HOUSTON (FOX 26) - The Harris County District Attorney's Office is cracking down on businesses who sell and serve alcohol to people who end up breaking the law. It's part of a task force the DA's office hopes will decrease the overall number of drunk-driving crashes that happen in the city every year.
Sean Teare is the director of the Harris County District Attorney's Vehicular Crimes Division.
"I would like there to be more voluntary training that owners and managers can have their servers go through, that protect both the servers, the owners, the managers and the people out there on the roads," Teare said.
Teare said their hope is to make Harris County-- one of the deadliest places in the country to drink and drive-- a safer place, by holding bartenders and store clerks that sell alcohol accountable.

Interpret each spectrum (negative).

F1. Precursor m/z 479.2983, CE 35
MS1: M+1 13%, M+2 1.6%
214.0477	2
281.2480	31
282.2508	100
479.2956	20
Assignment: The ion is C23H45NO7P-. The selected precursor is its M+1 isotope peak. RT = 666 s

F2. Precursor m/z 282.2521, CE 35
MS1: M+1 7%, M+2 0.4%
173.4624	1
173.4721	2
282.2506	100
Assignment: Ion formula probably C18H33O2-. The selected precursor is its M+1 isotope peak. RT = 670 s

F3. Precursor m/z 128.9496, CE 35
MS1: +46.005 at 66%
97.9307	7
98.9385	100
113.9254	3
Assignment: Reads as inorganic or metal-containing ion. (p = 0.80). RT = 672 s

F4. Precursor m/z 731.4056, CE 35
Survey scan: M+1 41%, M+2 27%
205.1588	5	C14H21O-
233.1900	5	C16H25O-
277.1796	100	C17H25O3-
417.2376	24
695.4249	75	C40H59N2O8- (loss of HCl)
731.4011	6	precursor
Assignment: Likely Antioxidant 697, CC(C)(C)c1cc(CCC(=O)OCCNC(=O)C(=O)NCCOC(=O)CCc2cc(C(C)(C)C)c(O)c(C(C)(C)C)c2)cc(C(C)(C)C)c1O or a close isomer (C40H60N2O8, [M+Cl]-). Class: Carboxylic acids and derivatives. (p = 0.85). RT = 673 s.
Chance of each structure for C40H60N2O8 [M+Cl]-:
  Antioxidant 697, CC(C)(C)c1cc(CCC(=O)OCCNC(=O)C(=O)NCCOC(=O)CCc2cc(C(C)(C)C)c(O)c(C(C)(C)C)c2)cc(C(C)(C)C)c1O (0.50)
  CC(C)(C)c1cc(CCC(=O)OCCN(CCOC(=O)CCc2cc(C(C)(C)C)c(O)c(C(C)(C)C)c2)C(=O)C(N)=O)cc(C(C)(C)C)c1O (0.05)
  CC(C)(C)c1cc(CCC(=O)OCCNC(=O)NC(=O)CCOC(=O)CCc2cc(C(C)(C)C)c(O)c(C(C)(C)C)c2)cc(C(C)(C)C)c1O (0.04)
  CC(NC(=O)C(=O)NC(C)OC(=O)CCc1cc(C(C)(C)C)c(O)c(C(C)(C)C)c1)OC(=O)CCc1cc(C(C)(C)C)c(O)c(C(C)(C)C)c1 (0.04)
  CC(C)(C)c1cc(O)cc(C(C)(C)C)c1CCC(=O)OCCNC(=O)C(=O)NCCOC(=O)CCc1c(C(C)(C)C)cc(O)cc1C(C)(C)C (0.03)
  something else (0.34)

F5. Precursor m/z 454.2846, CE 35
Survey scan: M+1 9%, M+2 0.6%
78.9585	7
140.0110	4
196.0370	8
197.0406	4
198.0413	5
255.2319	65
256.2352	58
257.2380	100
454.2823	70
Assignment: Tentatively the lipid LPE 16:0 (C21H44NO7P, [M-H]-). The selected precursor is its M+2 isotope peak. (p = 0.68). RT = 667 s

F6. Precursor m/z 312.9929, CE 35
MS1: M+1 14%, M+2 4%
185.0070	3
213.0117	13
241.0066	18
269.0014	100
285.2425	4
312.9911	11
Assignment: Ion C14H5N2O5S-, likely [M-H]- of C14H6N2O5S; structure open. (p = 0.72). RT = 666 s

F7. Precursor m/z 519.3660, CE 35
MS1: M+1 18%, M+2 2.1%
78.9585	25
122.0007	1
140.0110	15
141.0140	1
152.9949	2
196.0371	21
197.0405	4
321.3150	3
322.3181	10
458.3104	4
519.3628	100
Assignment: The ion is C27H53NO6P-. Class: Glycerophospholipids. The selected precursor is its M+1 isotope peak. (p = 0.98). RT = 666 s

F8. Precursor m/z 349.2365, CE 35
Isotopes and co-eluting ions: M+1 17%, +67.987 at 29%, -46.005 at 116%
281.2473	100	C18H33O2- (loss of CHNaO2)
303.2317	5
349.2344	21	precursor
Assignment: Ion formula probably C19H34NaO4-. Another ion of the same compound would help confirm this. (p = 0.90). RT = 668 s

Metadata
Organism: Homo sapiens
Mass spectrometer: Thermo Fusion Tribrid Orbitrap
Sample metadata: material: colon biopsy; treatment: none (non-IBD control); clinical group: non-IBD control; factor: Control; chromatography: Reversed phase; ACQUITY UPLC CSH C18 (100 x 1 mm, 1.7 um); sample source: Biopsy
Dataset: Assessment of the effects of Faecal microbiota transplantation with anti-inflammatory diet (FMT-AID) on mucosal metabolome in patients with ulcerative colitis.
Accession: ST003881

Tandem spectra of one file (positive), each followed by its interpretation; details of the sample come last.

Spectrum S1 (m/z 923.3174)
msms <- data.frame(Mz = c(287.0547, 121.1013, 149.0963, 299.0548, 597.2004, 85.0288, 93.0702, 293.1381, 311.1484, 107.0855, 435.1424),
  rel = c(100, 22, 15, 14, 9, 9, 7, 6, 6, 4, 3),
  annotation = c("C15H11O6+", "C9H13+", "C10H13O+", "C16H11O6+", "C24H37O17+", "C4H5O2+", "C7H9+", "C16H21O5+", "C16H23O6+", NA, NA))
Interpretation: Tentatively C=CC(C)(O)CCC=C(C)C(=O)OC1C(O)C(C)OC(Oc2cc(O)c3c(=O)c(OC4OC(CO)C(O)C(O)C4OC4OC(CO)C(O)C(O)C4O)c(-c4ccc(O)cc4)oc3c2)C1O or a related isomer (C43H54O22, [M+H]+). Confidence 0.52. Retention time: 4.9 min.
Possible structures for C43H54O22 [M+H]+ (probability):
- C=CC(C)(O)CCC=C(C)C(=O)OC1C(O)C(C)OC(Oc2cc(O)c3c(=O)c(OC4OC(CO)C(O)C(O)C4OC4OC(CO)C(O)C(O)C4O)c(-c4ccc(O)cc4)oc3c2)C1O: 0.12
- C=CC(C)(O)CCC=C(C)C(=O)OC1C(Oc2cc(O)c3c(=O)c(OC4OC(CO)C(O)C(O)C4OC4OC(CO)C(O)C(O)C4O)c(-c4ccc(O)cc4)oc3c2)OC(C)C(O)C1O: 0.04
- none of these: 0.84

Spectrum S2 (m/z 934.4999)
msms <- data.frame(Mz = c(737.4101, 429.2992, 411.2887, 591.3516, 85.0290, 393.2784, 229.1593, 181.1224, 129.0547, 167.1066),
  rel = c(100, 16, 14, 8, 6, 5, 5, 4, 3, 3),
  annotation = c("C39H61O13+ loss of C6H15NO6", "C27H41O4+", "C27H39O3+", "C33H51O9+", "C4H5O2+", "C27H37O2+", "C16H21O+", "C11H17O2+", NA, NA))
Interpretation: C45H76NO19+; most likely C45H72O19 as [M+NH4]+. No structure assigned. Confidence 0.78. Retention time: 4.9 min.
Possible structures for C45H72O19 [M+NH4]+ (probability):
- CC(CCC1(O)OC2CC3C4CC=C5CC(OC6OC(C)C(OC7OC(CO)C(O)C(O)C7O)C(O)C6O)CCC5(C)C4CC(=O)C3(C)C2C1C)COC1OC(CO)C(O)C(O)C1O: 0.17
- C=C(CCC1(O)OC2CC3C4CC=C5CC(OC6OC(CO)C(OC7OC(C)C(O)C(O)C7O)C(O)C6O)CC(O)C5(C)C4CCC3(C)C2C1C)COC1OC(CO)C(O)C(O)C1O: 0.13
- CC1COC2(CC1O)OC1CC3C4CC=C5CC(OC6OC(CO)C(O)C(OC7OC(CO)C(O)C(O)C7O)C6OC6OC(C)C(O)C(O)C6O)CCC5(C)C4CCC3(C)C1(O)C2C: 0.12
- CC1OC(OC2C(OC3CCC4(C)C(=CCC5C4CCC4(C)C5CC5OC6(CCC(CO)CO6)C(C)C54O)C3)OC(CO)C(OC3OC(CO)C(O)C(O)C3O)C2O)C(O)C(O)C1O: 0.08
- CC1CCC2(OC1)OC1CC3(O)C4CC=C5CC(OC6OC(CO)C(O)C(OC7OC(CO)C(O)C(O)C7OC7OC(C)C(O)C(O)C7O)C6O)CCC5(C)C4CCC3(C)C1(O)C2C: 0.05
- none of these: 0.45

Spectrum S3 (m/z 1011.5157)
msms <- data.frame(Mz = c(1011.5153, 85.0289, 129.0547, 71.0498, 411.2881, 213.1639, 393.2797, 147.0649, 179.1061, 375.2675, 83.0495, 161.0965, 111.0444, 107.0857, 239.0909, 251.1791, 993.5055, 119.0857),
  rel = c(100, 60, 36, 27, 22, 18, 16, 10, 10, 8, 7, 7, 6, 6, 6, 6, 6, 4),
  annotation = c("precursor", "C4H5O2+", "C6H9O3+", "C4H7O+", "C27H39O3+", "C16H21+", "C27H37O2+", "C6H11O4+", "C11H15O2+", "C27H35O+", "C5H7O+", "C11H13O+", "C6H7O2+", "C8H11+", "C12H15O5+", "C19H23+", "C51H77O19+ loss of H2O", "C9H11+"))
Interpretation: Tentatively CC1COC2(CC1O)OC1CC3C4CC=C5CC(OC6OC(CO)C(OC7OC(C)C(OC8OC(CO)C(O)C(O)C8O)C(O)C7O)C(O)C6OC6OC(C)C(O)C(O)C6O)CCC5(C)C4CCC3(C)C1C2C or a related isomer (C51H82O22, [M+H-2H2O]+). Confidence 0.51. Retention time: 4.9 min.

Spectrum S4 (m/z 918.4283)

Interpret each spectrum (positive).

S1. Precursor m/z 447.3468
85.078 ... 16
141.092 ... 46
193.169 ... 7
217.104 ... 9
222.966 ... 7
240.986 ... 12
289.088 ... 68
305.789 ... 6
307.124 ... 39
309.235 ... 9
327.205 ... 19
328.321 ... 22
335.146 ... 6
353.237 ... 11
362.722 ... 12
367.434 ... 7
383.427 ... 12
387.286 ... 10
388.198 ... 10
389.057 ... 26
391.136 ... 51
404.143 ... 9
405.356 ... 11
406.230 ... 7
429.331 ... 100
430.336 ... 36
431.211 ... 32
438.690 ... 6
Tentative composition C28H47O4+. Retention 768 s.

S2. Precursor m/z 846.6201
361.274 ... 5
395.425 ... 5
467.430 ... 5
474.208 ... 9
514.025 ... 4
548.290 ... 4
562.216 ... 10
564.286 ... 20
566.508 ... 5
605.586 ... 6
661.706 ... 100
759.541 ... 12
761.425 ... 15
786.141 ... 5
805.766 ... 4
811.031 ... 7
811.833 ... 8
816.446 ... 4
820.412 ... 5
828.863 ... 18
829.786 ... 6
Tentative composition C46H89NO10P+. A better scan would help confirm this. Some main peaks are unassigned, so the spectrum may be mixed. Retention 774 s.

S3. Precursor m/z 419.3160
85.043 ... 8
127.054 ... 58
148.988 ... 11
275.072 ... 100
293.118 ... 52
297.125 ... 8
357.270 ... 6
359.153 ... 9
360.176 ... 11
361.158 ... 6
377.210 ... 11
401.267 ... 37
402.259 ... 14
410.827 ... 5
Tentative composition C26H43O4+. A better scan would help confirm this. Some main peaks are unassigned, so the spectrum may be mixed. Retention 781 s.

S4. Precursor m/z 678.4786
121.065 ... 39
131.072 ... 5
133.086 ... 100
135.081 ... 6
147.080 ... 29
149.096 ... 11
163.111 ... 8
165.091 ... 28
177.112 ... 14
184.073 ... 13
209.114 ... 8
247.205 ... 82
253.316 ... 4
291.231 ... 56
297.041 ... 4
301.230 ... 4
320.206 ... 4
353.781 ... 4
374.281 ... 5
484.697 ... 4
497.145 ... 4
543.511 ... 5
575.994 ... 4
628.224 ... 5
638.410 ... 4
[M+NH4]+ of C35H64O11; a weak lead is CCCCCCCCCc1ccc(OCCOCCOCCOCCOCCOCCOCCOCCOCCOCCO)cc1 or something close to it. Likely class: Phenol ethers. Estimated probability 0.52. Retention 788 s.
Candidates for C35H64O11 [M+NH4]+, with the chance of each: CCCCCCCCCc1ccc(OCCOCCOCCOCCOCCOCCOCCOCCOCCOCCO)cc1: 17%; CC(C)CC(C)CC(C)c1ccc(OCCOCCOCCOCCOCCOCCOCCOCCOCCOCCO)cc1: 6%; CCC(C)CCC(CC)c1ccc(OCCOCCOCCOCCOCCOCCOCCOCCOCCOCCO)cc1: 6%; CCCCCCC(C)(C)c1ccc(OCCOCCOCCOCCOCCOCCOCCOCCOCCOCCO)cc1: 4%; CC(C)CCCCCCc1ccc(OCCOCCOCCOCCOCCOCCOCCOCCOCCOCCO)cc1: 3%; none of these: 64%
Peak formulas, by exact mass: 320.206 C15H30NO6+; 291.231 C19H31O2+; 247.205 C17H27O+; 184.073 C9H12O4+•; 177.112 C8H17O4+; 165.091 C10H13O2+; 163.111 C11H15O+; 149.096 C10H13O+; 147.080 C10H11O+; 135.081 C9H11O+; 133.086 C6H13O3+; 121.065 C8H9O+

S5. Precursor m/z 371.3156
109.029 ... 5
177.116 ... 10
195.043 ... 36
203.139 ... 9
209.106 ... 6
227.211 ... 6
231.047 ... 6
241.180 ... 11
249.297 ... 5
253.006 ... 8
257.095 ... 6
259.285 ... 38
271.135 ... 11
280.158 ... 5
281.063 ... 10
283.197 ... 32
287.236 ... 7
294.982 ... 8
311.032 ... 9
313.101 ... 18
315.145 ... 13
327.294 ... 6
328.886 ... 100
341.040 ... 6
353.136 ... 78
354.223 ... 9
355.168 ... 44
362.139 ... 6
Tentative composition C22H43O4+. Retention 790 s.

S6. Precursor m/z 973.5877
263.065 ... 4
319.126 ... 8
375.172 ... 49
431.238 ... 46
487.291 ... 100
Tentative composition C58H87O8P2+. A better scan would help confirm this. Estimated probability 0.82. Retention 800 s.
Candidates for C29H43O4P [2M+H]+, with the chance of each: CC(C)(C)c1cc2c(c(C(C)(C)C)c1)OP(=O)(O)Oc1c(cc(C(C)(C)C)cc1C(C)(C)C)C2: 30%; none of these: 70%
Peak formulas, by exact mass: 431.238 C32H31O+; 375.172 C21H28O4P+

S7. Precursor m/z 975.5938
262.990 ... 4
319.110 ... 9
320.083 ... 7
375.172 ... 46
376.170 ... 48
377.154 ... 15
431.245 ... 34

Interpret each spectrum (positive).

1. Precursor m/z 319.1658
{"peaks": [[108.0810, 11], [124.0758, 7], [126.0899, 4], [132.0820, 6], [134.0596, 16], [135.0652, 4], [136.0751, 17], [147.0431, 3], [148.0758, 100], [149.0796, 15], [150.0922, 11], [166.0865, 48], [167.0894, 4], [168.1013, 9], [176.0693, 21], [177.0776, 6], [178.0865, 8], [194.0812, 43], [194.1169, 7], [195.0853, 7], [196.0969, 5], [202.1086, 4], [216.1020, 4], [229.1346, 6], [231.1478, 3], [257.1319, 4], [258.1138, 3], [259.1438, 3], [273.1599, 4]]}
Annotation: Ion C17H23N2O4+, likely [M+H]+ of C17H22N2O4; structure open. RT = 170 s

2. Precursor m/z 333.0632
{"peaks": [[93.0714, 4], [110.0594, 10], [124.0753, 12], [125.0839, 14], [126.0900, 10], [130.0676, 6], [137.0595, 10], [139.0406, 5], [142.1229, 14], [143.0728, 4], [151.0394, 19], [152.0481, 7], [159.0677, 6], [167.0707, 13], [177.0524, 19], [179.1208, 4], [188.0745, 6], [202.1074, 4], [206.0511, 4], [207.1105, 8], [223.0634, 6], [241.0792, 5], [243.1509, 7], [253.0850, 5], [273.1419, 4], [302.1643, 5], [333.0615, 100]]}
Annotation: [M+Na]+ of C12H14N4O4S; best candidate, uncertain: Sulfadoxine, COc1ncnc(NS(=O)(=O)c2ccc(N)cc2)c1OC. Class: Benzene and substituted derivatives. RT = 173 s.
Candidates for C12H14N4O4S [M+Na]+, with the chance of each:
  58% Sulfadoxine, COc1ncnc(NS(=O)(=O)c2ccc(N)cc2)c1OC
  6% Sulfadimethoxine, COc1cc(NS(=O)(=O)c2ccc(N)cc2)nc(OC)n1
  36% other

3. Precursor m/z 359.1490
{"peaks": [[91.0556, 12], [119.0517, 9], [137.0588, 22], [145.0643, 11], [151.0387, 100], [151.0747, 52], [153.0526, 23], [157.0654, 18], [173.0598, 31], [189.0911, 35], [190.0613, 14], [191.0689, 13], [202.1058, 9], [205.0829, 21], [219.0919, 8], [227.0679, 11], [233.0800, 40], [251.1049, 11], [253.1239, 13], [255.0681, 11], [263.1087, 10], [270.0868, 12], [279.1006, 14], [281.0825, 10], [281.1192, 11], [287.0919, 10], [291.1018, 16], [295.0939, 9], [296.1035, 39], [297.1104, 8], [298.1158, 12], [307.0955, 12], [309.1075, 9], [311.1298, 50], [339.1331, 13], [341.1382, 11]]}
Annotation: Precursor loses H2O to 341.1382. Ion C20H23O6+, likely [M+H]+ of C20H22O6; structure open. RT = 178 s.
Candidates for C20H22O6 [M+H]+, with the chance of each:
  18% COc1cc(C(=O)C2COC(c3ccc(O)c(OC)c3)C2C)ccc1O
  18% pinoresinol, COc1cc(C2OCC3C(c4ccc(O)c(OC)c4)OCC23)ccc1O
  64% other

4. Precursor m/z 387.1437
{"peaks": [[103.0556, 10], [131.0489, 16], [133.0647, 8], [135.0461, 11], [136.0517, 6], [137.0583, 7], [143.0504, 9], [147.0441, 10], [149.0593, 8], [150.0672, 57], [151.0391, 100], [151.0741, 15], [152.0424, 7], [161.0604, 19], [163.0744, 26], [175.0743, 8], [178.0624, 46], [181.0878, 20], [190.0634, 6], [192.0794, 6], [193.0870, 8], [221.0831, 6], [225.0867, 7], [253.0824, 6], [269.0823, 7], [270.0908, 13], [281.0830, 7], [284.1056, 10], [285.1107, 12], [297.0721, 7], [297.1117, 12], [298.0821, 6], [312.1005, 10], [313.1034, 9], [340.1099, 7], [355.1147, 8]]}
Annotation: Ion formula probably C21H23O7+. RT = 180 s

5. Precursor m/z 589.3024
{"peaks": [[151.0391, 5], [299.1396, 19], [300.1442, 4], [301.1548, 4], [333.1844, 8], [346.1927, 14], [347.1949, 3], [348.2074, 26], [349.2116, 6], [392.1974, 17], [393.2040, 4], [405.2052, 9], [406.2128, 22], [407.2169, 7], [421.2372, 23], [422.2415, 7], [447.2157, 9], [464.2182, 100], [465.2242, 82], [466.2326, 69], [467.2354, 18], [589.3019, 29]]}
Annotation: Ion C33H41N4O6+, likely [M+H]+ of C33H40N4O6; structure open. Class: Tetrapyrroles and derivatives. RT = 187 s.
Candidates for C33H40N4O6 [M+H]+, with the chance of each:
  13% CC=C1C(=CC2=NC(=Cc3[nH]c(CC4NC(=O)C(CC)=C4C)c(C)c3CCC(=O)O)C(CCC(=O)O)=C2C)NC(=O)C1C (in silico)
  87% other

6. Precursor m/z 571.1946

"We're going up the chain in hopes that these people realize, the small percentage start to realize, this isn't worth it. The extra buck they can make by selling to minors or selling to intoxicated people just isn't worth it," Teare said.
Individual businesses are also helping crack down on drunk driving.
Morgan Weber is the co-owner of Agricole Hospitality, the managing company of a number of Houston bars and restaurants including Eight Row Flint, Night Heron, Coltivare and the Revival Market.
Of Agricole Hospitality's nearly 160 employees, about half can serve alcohol. Weber said all are required by company policy to have a TABC serving license-- something that's otherwise optional in the state of Texas.
"Before you can even step behind the bar and serve, you have to be certified. We card everyone that comes in. For the last five years in the Heights, we've operated under a private club license so in order to even drink you have to show your ID," Weber said.
Weber said getting TABC certified as a server, teaches bartenders how to identify minors and those too intoxicated to drink anymore, through their appearance and behavior patterns.
"If you've been sitting here for a few hours and you've knocked a few back, it's pretty easy to tell when someone's had way beyond what they should," Weber said.